I AM HERE NOW

I AM HERE NOW

YOUNG ADULT NOVEL

New York Times Best selling Author Barbara Bottner’s I am Here Now – 

A beautiful novel in verse set in the 1960’s about one artist’s coming of age. It’s a heartbreaking, powerful and inspiring depiction of what it’s like to shatter your life―and piece it all back together.
You can’t trust Life to give you decent parents, or beautiful eyes, a fine French accent or an outstanding flair for fashion. No, Life does what it wants. It’s sneaky as a thief. Maisie’s first day of High school should be exciting, but all she wants is to escape. Her world is lonely and chaotic, with an abusive mother and a father who’s rarely there to help. So when Maisie, who finds refuge in her art, meets the spirited Rachel and her mother, a painter, she catches a glimpse of a very different world―one full of life, creativity, and love―and latches on.
But as she discovers her strengths through Rachel’s family, Maisie, increasingly desperate, finds herself risking new friendships, and the very future she’s searching for.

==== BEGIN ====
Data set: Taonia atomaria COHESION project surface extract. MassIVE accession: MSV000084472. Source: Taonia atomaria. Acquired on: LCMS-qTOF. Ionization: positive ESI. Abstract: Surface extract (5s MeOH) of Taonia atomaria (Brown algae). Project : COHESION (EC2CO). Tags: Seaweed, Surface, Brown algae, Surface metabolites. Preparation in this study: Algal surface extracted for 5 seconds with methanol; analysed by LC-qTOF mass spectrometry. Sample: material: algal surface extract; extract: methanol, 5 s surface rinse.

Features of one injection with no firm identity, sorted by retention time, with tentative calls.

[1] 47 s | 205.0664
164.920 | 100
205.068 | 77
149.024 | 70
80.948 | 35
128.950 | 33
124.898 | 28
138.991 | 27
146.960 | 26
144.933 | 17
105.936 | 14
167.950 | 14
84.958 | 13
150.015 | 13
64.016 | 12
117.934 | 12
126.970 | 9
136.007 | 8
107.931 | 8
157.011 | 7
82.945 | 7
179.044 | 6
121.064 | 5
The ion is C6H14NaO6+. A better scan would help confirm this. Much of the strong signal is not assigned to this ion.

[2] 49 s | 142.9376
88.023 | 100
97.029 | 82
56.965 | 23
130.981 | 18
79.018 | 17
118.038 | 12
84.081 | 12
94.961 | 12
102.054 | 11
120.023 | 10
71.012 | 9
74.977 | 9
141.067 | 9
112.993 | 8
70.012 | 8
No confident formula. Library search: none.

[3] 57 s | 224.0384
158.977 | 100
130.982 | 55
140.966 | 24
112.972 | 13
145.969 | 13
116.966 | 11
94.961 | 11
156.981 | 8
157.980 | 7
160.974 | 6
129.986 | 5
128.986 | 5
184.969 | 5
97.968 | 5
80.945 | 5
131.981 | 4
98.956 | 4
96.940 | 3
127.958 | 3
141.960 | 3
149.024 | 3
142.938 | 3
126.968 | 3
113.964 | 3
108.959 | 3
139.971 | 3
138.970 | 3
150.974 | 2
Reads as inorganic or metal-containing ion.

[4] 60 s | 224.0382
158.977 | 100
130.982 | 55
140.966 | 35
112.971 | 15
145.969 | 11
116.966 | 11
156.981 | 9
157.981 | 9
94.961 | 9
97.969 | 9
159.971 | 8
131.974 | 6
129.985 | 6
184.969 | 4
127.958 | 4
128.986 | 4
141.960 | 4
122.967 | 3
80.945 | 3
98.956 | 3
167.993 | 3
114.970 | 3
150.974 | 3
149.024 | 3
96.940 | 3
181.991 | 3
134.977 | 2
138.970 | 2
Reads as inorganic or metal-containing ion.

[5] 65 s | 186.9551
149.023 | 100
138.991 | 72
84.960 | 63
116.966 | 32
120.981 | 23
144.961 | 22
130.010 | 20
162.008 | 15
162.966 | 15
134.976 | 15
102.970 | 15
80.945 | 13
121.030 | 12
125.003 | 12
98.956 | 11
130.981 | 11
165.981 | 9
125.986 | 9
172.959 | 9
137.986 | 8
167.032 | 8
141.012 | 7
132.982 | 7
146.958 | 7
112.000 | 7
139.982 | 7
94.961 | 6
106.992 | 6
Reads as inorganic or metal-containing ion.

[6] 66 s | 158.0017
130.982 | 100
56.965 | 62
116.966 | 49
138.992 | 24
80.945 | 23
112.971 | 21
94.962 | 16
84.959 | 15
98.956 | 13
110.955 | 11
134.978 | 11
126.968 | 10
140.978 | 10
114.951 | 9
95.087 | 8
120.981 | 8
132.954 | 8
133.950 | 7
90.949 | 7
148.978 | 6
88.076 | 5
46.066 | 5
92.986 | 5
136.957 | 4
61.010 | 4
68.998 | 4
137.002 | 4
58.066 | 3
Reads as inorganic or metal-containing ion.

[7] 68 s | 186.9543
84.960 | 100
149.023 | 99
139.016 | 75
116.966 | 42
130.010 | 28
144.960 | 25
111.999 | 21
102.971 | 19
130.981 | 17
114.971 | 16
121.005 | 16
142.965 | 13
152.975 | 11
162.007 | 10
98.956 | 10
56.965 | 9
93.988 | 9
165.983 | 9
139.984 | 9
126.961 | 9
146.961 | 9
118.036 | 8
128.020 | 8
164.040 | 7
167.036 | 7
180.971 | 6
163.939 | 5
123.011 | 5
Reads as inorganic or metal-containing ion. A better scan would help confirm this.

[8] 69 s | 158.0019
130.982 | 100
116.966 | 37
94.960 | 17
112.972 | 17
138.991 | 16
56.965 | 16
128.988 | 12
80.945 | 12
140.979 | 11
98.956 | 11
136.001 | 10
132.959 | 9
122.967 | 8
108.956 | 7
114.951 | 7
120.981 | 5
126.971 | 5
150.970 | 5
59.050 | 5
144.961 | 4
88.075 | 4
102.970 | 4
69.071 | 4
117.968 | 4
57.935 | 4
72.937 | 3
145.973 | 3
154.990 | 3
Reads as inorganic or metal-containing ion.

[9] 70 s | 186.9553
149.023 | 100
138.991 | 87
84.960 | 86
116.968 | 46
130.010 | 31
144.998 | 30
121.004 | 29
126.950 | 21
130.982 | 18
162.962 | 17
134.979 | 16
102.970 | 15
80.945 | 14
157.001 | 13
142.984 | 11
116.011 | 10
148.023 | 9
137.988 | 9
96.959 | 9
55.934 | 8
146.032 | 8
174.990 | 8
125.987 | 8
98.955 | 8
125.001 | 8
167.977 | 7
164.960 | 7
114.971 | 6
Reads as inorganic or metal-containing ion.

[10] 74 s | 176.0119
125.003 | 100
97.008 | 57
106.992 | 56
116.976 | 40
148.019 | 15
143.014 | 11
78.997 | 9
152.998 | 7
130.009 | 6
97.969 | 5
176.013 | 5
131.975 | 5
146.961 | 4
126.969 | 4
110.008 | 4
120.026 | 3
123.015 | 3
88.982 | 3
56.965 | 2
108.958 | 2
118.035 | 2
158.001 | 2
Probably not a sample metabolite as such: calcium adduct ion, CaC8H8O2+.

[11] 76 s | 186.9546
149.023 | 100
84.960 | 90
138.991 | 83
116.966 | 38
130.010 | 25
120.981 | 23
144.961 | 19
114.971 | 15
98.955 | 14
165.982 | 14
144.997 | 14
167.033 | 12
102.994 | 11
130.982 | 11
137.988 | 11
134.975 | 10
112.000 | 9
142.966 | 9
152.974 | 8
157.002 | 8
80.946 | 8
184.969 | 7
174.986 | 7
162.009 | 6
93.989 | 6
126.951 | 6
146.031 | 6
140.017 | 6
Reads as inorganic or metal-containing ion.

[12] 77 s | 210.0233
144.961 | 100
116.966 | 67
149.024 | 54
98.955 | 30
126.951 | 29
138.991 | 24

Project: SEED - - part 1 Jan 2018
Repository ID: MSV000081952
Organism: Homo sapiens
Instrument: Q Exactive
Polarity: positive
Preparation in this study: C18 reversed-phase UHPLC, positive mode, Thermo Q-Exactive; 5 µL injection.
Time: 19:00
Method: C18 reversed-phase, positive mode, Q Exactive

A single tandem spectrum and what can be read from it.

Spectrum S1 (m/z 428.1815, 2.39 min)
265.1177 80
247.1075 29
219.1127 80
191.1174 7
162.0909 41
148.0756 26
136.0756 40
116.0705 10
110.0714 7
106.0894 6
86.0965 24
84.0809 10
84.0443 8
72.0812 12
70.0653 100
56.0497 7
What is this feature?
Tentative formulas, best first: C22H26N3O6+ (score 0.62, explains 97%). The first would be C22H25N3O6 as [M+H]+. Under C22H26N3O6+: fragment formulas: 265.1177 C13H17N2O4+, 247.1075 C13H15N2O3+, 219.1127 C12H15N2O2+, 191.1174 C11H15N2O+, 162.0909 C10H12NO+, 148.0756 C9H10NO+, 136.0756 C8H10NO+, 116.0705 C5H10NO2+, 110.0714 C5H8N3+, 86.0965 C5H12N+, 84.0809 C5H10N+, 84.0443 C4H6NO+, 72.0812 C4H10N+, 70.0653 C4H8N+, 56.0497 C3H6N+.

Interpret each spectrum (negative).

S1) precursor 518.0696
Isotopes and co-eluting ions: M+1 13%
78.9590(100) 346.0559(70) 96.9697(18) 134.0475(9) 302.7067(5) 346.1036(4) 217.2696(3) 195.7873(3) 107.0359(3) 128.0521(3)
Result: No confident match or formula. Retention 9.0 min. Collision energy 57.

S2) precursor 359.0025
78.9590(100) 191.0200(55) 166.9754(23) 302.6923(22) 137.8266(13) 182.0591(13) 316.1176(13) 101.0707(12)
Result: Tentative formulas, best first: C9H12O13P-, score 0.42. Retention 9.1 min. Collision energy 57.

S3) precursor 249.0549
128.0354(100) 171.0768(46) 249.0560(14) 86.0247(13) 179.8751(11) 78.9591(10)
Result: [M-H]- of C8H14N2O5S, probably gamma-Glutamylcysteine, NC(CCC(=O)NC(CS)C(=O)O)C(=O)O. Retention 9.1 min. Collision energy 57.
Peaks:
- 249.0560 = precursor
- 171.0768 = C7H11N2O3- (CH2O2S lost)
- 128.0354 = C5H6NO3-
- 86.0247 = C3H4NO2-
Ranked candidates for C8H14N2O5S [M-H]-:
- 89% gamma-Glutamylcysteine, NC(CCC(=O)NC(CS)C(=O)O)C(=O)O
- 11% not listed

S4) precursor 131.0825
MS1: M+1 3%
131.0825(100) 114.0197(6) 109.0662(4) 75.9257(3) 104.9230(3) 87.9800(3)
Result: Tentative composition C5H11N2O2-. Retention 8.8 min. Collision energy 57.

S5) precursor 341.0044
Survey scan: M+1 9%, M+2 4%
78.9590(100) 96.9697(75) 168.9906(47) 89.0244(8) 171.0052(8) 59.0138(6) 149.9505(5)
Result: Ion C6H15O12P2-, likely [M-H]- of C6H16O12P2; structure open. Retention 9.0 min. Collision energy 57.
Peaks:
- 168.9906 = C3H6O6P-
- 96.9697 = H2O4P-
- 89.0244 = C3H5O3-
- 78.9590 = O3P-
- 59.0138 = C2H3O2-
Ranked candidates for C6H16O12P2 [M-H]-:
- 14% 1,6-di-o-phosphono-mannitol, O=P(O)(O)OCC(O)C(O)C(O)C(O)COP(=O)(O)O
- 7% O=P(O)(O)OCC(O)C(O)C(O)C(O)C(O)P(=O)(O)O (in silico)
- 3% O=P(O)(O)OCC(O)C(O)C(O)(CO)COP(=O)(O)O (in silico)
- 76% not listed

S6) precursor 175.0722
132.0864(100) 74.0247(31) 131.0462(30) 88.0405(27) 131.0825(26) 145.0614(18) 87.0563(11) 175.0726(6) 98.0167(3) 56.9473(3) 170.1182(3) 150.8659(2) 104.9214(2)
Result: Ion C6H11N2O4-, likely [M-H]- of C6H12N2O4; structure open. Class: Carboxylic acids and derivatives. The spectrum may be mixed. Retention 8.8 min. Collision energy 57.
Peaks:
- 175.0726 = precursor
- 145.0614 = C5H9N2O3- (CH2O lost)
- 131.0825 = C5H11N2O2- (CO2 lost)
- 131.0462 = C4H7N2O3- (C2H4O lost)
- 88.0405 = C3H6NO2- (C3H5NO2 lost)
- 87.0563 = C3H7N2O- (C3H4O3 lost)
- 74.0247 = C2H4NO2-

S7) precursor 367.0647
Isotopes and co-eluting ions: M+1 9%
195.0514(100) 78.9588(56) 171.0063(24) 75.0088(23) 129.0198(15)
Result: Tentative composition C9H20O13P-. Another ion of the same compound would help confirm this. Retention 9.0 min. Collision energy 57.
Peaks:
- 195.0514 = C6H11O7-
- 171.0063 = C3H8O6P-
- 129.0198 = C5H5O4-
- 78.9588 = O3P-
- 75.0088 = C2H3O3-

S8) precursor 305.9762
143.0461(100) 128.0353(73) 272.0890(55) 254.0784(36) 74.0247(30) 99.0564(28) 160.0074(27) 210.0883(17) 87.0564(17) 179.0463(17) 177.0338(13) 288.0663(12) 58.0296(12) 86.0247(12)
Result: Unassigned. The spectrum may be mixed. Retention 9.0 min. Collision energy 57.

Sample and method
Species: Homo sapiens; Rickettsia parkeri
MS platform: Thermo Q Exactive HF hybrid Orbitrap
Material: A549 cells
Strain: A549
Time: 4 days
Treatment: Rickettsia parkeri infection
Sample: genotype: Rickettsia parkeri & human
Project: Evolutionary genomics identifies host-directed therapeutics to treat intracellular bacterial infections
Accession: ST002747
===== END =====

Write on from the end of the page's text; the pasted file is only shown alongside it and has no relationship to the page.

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Horn Book Star Review

Review of I Am Here Now

 I Am Here Now
by Barbara Bottner
High School    Imprint/Macmillan    347 pp.    g

Fourteen-year-old Maisie characterizes her 1960s coming-of-age in the Bronx as “one of those fairy tales / where the witch eats the child.” And for good reason. Her perfume mogul dad has moved out, leaving Maisie and her little brother to the not-so-tender mercies of their mother Judith, an abusive woman whom Maisie grimly compares to Medea. Maisie copes by immersing herself in art and venting to her neighbor Richie, who is waging his own battle against his father, recently returned from Vietnam. Maisie finds a kindred spirit in Kiki, her best friend Rachel’s bohemian mother, and blossoms under her kind attention. But when Maisie starts seeing Rachel’s philandering boyfriend on the sly and Rachel finds out, her thin safety net breaks, and she is forced to turn to the one person she swore she would never ask for help — her father. Bottner’s “somewhat biographical but mostly fictional” first-person novel in verse is rife with wrenching domestic and relationship drama. Maisie’s big emotions are splashed messily across every page, much like the Pollock paintings she admires. Her stormy relationship with her mother is heartbreakingly rendered, such as when she raids Judith’s closet: “I’m trying to wear my mother. / It’s the only way I can get close to her.” A detailed author’s note describes what aspects of Bottner’s adolescence inspired the novel.